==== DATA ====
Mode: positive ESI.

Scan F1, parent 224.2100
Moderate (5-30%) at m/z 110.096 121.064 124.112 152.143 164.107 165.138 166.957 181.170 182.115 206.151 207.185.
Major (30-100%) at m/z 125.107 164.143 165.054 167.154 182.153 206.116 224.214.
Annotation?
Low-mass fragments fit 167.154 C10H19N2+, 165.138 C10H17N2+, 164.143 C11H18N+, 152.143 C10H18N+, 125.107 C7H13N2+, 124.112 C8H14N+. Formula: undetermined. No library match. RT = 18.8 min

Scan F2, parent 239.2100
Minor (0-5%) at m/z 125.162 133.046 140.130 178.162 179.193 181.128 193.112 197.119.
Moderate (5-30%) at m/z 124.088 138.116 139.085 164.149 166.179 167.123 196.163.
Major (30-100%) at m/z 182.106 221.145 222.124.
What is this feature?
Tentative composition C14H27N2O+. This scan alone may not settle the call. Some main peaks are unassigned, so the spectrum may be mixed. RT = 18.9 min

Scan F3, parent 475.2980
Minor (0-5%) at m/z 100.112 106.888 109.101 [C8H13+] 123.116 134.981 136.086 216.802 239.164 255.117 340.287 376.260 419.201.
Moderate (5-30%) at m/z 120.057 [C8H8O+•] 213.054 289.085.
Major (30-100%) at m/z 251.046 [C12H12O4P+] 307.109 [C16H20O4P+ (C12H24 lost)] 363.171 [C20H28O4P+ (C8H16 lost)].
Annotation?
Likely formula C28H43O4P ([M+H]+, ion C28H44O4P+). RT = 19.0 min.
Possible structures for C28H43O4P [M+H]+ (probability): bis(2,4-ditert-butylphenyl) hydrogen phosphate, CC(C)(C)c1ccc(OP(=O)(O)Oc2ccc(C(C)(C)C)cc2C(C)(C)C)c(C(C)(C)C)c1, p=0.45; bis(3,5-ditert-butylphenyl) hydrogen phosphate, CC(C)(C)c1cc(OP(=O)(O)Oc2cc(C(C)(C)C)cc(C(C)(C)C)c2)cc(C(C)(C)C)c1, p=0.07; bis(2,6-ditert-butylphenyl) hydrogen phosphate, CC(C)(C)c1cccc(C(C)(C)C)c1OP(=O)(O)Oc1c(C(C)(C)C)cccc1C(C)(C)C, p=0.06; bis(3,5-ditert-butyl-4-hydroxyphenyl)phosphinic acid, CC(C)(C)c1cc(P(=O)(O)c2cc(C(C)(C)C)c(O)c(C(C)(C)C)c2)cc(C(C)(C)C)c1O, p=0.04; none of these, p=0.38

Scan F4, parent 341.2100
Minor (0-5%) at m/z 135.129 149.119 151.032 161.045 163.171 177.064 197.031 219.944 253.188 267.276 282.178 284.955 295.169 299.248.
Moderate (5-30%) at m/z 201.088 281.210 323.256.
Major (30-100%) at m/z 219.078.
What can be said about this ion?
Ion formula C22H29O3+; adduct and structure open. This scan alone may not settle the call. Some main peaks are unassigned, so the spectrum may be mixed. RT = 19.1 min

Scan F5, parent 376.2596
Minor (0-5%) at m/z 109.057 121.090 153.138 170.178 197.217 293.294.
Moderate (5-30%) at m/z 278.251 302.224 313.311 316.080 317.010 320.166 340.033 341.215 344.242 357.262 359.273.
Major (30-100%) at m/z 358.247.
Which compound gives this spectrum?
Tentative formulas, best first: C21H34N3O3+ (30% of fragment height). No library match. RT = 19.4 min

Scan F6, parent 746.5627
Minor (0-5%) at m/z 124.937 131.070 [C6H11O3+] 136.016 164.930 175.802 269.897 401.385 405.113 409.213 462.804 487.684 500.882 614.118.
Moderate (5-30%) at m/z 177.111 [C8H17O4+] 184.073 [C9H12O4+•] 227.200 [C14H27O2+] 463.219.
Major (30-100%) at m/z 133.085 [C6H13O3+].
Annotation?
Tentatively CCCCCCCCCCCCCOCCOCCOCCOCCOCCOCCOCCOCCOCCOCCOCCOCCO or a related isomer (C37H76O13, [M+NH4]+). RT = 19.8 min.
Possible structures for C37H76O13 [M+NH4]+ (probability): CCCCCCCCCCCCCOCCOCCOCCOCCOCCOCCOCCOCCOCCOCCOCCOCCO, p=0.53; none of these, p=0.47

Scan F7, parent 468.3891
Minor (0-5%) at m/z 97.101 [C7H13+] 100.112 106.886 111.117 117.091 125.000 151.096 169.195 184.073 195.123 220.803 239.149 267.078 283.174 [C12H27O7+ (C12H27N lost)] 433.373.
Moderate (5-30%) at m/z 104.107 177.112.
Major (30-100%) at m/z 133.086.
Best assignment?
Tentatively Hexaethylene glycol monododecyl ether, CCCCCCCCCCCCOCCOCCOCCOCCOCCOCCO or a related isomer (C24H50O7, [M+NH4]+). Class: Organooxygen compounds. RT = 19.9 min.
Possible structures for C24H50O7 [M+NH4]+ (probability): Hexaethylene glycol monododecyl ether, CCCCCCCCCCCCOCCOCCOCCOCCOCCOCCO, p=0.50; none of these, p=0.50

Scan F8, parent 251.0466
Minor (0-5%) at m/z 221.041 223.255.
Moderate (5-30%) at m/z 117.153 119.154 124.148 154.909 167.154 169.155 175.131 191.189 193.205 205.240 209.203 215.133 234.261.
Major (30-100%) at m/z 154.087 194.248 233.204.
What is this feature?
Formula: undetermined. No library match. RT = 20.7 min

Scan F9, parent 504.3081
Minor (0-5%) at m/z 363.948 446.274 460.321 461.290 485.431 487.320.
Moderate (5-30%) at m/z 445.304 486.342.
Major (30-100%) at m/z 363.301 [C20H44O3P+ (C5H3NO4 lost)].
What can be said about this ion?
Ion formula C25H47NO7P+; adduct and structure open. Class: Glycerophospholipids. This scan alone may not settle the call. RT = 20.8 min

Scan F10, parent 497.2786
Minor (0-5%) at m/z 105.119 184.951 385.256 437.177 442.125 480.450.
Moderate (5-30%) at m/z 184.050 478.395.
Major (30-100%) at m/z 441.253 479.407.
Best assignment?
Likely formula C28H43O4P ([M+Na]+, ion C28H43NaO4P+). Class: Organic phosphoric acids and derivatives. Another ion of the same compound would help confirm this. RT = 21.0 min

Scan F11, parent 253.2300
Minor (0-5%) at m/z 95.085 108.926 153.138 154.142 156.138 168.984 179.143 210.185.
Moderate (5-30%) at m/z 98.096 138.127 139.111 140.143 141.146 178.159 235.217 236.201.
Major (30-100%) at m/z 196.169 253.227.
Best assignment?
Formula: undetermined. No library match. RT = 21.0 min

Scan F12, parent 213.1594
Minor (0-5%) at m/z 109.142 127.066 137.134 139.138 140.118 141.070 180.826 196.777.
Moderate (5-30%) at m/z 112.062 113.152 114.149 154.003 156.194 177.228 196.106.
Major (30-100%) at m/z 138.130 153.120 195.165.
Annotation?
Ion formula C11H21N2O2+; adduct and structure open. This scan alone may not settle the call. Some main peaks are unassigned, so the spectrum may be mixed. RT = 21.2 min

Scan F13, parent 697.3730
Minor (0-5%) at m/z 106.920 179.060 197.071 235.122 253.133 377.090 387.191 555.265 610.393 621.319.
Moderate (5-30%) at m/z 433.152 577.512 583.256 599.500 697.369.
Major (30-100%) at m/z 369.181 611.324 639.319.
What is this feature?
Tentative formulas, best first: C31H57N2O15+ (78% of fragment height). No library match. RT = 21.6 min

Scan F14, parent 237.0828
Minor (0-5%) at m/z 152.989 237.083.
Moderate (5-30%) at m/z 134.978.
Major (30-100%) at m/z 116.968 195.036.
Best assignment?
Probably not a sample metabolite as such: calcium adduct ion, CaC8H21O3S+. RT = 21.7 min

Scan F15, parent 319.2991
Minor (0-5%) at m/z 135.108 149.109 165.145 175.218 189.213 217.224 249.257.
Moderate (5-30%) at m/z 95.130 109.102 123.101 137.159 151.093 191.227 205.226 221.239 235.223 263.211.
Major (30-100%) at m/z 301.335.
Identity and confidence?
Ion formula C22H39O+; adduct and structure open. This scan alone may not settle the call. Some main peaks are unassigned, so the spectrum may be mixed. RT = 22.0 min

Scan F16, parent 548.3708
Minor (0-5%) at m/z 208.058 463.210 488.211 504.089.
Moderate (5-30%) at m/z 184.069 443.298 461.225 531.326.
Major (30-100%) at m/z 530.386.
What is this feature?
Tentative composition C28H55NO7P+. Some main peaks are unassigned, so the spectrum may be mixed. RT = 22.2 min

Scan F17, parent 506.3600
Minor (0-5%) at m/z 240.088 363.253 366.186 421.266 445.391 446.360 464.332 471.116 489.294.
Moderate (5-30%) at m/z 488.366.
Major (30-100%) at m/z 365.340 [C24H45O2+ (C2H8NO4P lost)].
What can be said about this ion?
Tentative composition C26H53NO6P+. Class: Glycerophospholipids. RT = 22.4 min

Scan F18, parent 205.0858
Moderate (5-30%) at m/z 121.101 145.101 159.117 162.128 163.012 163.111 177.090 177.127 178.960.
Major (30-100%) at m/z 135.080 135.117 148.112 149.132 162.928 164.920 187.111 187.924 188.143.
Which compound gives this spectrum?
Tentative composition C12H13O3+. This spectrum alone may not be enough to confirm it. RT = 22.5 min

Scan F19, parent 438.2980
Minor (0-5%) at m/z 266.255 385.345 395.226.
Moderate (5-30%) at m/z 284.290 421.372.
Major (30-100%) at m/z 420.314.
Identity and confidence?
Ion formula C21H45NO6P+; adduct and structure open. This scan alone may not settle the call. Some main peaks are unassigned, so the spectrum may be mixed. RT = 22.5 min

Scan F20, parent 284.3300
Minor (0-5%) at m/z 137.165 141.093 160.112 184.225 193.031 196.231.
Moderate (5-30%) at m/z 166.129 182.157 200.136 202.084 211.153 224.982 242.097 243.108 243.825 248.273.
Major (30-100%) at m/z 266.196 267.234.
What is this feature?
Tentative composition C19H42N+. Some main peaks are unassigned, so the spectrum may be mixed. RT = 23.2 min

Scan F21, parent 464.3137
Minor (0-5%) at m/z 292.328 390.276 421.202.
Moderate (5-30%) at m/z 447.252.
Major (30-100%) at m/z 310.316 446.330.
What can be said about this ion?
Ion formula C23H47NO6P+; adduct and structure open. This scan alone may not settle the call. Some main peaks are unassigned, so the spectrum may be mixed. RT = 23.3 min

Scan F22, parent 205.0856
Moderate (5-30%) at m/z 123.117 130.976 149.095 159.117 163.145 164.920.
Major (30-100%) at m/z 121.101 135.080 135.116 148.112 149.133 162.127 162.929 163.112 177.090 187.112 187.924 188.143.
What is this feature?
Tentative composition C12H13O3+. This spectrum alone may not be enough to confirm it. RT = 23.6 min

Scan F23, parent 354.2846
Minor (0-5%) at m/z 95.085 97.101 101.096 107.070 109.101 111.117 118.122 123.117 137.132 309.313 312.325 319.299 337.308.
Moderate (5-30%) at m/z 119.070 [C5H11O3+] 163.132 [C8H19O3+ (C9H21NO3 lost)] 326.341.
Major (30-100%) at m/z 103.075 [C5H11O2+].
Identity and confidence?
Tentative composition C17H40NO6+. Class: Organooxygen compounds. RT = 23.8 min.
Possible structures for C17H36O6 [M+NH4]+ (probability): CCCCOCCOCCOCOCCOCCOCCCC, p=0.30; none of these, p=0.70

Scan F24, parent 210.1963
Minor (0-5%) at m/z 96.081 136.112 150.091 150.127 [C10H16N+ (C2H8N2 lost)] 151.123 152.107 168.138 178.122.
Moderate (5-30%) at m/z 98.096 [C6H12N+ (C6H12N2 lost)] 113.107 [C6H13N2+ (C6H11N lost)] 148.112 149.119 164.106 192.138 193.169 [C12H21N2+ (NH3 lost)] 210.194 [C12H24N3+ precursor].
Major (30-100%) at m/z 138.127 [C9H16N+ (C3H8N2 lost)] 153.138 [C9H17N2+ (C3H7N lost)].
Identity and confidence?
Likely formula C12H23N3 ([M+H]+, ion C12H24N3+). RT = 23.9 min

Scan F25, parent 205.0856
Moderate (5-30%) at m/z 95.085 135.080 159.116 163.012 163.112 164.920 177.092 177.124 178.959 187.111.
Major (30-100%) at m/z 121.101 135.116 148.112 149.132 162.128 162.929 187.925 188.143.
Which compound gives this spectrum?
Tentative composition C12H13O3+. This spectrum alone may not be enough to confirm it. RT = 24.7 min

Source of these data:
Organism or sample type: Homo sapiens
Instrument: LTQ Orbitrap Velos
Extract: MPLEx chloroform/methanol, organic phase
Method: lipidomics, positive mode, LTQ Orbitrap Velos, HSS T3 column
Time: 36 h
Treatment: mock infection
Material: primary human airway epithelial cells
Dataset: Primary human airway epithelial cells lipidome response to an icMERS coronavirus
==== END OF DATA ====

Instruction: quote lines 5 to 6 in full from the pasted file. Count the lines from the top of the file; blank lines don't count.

Annotation?
Low-mass fragments fit 167.154 C10H19N2+, 165.138 C10H17N2+, 164.143 C11H18N+, 152.143 C10H18N+, 125.107 C7H13N2+, 124.112 C8H14N+. Formula: undetermined. No library match. RT = 18.8 min